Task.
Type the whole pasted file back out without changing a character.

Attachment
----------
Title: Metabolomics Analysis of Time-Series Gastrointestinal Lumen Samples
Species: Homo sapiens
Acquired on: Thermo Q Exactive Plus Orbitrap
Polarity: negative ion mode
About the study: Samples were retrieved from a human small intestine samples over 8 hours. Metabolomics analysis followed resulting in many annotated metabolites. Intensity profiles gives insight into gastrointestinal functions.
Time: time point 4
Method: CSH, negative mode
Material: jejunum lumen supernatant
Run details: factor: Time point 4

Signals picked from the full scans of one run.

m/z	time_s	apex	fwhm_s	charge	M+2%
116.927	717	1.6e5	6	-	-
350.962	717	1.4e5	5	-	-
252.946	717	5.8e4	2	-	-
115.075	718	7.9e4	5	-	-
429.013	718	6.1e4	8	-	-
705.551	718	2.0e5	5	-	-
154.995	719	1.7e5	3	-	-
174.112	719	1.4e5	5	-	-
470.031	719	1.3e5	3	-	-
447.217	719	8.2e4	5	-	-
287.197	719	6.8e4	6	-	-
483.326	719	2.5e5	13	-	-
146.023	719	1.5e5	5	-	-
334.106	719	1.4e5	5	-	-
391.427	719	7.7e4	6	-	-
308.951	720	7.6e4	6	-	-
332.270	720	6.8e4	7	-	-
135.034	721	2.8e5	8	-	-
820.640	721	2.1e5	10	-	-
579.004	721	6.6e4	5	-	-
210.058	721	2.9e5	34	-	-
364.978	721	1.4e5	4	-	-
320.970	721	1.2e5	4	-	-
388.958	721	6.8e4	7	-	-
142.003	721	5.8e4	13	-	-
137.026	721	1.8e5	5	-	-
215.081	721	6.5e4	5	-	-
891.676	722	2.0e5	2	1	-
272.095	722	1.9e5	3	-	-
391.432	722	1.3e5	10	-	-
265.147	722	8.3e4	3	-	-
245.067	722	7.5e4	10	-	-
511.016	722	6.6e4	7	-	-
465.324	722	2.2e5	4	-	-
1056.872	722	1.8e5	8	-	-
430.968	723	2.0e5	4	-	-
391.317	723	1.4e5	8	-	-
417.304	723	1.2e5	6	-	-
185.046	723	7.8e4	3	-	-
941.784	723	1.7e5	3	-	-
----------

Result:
Title: Metabolomics Analysis of Time-Series Gastrointestinal Lumen Samples
Species: Homo sapiens
Acquired on: Thermo Q Exactive Plus Orbitrap
Polarity: negative ion mode
About the study: Samples were retrieved from a human small intestine samples over 8 hours. Metabolomics analysis followed resulting in many annotated metabolites. Intensity profiles gives insight into gastrointestinal functions.
Time: time point 4
Method: CSH, negative mode
Material: jejunum lumen supernatant
Run details: factor: Time point 4

Signals picked from the full scans of one run.

m/z	time_s	apex	fwhm_s	charge	M+2%
116.927	717	1.6e5	6	-	-
350.962	717	1.4e5	5	-	-
252.946	717	5.8e4	2	-	-
115.075	718	7.9e4	5	-	-
429.013	718	6.1e4	8	-	-
705.551	718	2.0e5	5	-	-
154.995	719	1.7e5	3	-	-
174.112	719	1.4e5	5	-	-
470.031	719	1.3e5	3	-	-
447.217	719	8.2e4	5	-	-
287.197	719	6.8e4	6	-	-
483.326	719	2.5e5	13	-	-
146.023	719	1.5e5	5	-	-
334.106	719	1.4e5	5	-	-
391.427	719	7.7e4	6	-	-
308.951	720	7.6e4	6	-	-
332.270	720	6.8e4	7	-	-
135.034	721	2.8e5	8	-	-
820.640	721	2.1e5	10	-	-
579.004	721	6.6e4	5	-	-
210.058	721	2.9e5	34	-	-
364.978	721	1.4e5	4	-	-
320.970	721	1.2e5	4	-	-
388.958	721	6.8e4	7	-	-
142.003	721	5.8e4	13	-	-
137.026	721	1.8e5	5	-	-
215.081	721	6.5e4	5	-	-
891.676	722	2.0e5	2	1	-
272.095	722	1.9e5	3	-	-
391.432	722	1.3e5	10	-	-
265.147	722	8.3e4	3	-	-
245.067	722	7.5e4	10	-	-
511.016	722	6.6e4	7	-	-
465.324	722	2.2e5	4	-	-
1056.872	722	1.8e5	8	-	-
430.968	723	2.0e5	4	-	-
391.317	723	1.4e5	8	-	-
417.304	723	1.2e5	6	-	-
185.046	723	7.8e4	3	-	-
941.784	723	1.7e5	3	-	-